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John Cale - Helen Of Troy CD (album) cover


John Cale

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4 stars I do not know how unhappy John Cale may have been in the mid-1970s, but this fascinating album gives the impression that his mind was unbalanced. With his previous release, SLOW DAZZLE, Cale tried to achieve commercial success and failed. On HELEN OF TROY he seems to have thrown all caution to the wind. He simply went and released an album that was sad, angry, depressing and frightening in turn. It was not the kind of thing "pop idols" do. It's the sort of music you'd expect from honest composers, such as Schubert and Schumann. At the same time, it's gloriously arranged rock'roll. When I first discovered HELEN OF TROY (on LP) I had the good fortune that one of my friends kept pointing out things like: 'Now listen to the bass!' / 'Now listen to those violins!' / 'Now listen to what the drums do here!' etc. etc. I didn't get frightened by the album's contents, I was kept too busy admiring its supreme musicality. Just look at the musicians participating: there's the first-rate rhythm session of Pat Donaldson and Timi Donald (who went on to brighten up other masterful albums, by the likes of Richard Thompson and Dave Kubinec), there's the great Chris Spedding on solo guitar, and there are cameos by Phil Collins (then at the height of his powers) and Brian Eno. Not to mention some gorgeous playing (on organ and keyboards in particular) from Cale himself, who also provided orchestral arrangements: sparse-sounding trumpets on the title track, lush strings on 'Close Watch'.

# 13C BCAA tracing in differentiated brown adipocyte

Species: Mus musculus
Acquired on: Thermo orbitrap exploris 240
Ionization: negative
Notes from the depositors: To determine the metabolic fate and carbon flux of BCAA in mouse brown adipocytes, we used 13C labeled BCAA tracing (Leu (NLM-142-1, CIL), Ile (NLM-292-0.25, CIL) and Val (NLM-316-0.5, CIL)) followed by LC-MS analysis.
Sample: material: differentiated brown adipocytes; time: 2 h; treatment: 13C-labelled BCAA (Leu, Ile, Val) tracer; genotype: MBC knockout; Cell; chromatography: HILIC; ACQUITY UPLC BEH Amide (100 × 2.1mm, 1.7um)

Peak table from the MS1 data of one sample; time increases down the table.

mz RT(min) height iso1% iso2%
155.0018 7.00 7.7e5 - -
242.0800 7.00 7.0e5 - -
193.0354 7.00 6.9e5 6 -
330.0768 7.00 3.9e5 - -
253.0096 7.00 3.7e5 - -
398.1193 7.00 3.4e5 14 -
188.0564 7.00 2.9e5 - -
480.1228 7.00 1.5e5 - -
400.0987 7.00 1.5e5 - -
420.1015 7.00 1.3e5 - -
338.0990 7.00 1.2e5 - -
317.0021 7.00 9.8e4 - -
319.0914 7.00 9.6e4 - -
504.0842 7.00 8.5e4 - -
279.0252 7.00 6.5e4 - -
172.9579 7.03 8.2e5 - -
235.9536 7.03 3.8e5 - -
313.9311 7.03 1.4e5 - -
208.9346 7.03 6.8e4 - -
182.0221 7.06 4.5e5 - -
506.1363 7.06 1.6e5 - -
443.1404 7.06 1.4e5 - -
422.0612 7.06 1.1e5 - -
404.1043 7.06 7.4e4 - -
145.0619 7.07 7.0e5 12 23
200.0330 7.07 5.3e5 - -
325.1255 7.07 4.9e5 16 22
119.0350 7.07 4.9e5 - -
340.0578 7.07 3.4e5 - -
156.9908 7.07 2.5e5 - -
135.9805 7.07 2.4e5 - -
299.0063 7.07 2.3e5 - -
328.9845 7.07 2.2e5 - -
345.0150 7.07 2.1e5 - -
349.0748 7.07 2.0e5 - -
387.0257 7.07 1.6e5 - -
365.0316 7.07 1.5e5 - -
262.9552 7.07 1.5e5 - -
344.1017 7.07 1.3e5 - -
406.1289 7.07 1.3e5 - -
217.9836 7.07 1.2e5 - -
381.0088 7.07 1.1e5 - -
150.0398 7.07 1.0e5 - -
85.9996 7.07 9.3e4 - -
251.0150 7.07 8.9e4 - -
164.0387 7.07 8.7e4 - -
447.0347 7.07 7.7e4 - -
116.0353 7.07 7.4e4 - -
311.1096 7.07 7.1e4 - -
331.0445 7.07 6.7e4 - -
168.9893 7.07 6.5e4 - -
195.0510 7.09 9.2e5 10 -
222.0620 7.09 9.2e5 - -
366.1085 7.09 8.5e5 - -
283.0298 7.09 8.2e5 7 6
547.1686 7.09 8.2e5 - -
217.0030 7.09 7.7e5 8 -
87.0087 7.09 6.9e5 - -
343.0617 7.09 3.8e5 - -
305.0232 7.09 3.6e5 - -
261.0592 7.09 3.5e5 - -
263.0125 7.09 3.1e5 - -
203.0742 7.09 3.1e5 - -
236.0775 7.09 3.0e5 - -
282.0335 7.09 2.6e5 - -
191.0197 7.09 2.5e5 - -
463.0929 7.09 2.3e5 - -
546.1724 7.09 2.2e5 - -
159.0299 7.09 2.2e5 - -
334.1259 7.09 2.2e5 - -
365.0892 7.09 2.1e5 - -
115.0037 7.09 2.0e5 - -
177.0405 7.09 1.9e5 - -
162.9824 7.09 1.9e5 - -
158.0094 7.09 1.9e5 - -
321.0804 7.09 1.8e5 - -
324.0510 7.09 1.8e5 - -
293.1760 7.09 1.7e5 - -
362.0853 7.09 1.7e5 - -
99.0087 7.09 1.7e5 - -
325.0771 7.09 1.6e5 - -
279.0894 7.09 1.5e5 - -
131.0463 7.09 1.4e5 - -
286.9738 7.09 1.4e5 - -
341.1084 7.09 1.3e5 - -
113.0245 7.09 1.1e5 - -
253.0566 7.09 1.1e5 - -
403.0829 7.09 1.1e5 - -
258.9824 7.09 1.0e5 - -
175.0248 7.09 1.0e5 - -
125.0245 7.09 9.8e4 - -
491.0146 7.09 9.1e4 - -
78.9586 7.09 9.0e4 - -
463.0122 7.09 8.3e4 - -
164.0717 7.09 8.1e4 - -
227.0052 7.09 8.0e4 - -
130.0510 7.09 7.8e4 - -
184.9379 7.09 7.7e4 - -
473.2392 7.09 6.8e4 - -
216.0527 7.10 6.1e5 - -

As for the songs included here: as any Cale freak will tell you, throughout the years 'Cable Hogue', 'Close Watch' and 'Leaving it up to you' went on to become much-loved concert classics (usually in stripped-down solo versions). They're all miniature masterpieces, and it's good to have them in their original versions. 'My Maria', 'Engine', 'Save Us' and 'Sudden Death' are as unsettling and intimidating as anything you'll find on BERLIN by Cale's old colleague and rival, Lou Reed - only not as melodious. 'Pablo Picasso' is an early cover version of a Jonathan Richman song which David Bowie would, much much later, try to make his own (needless to add that Cale's version has a menacing edge).

Generally speaking, HELEN OF TROY cannot be called a soothing listening experience. It would be no exaggeration to call it an even more painful version of the earlier FEAR. If you still need proof that rock is not just for empty-headed adolescents, and if you're at all interested in John Cale's career, this album must be called "an excellent addition to your rock music collection".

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Posted Sunday, December 27, 2009 | Review Permalink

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